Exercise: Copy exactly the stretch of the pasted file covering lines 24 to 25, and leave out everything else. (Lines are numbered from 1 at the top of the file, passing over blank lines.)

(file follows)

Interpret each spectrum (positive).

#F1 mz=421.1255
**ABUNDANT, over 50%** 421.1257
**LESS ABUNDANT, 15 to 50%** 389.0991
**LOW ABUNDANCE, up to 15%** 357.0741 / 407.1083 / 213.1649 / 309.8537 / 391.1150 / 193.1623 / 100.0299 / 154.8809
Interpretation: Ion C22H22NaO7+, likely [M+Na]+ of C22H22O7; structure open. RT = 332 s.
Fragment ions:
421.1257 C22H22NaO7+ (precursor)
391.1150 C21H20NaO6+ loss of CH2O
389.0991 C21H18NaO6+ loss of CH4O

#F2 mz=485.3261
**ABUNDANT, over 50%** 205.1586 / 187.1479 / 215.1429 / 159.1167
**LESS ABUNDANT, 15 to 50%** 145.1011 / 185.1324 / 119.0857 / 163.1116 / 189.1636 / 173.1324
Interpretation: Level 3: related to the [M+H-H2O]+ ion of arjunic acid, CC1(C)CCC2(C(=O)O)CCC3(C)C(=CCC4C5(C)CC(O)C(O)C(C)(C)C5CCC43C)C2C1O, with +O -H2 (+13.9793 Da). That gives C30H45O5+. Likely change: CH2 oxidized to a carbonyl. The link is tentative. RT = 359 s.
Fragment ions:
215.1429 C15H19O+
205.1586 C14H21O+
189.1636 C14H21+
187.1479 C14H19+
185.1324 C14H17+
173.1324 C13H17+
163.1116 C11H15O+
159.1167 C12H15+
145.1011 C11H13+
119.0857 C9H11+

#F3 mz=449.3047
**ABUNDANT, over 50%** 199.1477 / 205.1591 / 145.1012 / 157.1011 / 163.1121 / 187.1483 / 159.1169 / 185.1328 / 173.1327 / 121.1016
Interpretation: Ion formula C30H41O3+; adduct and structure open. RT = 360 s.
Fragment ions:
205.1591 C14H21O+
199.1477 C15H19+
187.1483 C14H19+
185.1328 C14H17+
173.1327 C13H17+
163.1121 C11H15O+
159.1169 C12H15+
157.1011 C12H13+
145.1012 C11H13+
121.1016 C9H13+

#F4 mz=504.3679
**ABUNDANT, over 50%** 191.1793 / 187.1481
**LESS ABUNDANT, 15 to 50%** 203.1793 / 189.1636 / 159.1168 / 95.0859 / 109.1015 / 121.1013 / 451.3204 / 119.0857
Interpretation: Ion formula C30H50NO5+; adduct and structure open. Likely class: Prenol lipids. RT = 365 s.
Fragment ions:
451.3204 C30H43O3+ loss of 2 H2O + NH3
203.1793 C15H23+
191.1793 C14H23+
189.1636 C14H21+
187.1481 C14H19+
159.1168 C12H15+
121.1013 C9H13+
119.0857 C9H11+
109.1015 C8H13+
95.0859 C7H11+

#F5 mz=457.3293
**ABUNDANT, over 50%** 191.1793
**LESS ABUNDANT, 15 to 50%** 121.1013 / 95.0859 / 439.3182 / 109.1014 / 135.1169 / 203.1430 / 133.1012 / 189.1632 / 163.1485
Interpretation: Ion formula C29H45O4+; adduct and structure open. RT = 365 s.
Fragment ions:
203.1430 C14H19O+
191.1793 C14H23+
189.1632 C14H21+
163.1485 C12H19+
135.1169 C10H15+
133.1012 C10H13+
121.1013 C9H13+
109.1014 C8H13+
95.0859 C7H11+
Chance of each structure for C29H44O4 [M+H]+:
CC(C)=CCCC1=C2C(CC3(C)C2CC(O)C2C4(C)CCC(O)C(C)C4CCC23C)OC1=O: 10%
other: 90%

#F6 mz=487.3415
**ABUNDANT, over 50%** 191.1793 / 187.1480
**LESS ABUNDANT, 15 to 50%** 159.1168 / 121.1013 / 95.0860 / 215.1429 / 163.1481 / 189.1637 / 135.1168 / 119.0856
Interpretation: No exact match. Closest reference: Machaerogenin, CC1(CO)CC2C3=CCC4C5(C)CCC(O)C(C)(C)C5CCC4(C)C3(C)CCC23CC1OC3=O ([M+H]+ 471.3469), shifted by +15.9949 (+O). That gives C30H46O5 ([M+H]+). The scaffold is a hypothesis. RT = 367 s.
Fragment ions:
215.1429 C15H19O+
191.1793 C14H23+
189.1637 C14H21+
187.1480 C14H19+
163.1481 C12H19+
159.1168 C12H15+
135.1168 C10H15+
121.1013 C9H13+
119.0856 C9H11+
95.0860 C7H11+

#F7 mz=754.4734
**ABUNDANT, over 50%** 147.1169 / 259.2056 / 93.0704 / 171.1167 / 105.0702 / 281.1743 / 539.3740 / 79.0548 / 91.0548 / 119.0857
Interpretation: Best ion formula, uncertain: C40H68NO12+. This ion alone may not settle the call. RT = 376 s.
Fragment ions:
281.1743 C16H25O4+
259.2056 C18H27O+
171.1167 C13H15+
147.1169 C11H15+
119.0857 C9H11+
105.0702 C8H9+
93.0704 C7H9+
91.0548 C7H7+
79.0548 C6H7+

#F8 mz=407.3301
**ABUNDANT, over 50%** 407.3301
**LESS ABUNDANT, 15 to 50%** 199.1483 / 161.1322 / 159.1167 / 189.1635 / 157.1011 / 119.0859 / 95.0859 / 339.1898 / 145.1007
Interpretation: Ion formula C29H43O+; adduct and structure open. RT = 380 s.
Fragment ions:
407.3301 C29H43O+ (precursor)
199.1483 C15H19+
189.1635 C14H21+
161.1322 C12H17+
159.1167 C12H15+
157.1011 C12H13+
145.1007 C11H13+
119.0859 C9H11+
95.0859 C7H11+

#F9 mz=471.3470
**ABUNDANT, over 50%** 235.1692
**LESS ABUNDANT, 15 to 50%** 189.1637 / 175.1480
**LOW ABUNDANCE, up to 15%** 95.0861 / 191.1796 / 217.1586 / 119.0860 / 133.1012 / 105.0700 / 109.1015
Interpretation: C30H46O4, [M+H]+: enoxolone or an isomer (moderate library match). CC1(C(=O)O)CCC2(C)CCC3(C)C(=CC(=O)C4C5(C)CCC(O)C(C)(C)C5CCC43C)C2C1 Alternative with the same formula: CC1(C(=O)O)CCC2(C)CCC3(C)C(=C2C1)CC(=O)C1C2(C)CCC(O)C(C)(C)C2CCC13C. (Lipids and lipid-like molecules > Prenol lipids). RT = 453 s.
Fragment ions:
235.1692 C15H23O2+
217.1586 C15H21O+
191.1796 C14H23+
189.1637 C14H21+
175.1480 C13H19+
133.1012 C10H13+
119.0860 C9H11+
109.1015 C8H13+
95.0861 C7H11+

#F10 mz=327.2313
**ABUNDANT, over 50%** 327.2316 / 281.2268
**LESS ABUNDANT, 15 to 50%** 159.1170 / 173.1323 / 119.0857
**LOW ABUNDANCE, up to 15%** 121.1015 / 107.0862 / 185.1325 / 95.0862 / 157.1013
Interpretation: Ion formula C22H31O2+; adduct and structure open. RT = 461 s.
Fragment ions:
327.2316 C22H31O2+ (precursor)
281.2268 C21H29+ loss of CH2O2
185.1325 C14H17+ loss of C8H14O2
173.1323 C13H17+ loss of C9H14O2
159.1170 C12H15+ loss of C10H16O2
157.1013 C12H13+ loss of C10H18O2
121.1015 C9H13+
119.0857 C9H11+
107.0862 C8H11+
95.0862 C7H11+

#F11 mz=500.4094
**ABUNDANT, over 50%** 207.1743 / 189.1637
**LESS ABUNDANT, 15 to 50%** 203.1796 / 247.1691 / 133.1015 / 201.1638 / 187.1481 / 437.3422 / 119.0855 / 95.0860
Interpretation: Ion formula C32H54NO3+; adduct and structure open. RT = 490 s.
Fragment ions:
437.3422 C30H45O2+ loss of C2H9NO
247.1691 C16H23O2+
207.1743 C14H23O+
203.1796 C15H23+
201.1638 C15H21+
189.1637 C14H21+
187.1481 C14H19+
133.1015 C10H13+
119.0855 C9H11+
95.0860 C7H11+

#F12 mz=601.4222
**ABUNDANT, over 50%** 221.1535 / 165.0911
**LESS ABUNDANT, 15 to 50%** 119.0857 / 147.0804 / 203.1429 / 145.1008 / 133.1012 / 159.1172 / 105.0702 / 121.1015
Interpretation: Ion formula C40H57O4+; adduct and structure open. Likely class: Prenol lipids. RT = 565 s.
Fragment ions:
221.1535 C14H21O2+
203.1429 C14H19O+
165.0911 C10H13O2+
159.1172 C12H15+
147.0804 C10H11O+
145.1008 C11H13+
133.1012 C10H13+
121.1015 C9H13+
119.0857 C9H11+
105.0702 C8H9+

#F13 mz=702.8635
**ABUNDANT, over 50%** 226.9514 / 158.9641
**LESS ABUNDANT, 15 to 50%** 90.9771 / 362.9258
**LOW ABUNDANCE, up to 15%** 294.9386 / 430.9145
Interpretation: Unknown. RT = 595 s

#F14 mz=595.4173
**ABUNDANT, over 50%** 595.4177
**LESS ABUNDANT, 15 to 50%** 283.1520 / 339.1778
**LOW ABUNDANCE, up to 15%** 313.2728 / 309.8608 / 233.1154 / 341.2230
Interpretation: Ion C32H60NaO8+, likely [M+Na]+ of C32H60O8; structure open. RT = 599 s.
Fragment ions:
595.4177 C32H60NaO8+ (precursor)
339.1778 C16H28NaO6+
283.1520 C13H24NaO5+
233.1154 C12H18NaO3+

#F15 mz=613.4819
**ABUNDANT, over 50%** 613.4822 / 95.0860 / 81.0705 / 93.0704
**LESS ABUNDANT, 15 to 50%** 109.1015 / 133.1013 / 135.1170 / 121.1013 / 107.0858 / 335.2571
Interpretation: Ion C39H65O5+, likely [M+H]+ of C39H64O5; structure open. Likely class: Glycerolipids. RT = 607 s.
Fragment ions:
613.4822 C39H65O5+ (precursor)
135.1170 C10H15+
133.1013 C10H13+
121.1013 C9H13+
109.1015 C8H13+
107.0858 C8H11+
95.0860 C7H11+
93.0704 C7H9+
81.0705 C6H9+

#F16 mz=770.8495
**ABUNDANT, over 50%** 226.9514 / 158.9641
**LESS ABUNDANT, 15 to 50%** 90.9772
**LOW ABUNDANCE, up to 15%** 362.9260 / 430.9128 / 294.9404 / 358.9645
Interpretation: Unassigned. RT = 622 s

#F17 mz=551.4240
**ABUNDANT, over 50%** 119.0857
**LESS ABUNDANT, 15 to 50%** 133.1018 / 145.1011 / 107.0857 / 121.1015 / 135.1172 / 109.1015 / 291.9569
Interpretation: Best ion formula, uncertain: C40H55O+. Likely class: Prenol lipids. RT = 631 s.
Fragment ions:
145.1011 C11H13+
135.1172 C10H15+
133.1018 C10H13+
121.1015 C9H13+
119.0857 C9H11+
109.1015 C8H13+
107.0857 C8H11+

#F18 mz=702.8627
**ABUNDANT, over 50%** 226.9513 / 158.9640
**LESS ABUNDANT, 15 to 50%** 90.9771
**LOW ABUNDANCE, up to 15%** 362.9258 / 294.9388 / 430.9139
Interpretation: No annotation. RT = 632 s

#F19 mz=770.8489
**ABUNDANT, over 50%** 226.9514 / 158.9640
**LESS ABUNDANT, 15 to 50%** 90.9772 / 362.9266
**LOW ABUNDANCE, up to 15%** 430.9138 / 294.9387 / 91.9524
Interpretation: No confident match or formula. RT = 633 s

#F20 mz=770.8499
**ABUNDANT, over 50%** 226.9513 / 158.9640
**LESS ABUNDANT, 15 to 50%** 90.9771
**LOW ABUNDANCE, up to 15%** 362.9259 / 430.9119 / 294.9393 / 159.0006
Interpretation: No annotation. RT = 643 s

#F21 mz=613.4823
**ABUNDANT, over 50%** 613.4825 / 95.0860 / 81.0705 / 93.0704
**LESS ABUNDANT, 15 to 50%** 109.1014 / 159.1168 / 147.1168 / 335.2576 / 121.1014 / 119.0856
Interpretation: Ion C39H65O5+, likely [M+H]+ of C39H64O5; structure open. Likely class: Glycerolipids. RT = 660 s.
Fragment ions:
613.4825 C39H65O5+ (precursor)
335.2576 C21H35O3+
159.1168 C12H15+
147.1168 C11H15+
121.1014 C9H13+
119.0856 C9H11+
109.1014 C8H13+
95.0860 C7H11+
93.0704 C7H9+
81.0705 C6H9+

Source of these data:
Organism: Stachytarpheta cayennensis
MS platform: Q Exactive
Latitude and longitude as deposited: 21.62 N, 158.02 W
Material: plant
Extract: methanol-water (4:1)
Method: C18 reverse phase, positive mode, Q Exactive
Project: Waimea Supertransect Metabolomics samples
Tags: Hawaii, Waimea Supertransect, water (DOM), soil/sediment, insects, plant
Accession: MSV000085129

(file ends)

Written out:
145.1011 C11H13+
119.0857 C9H11+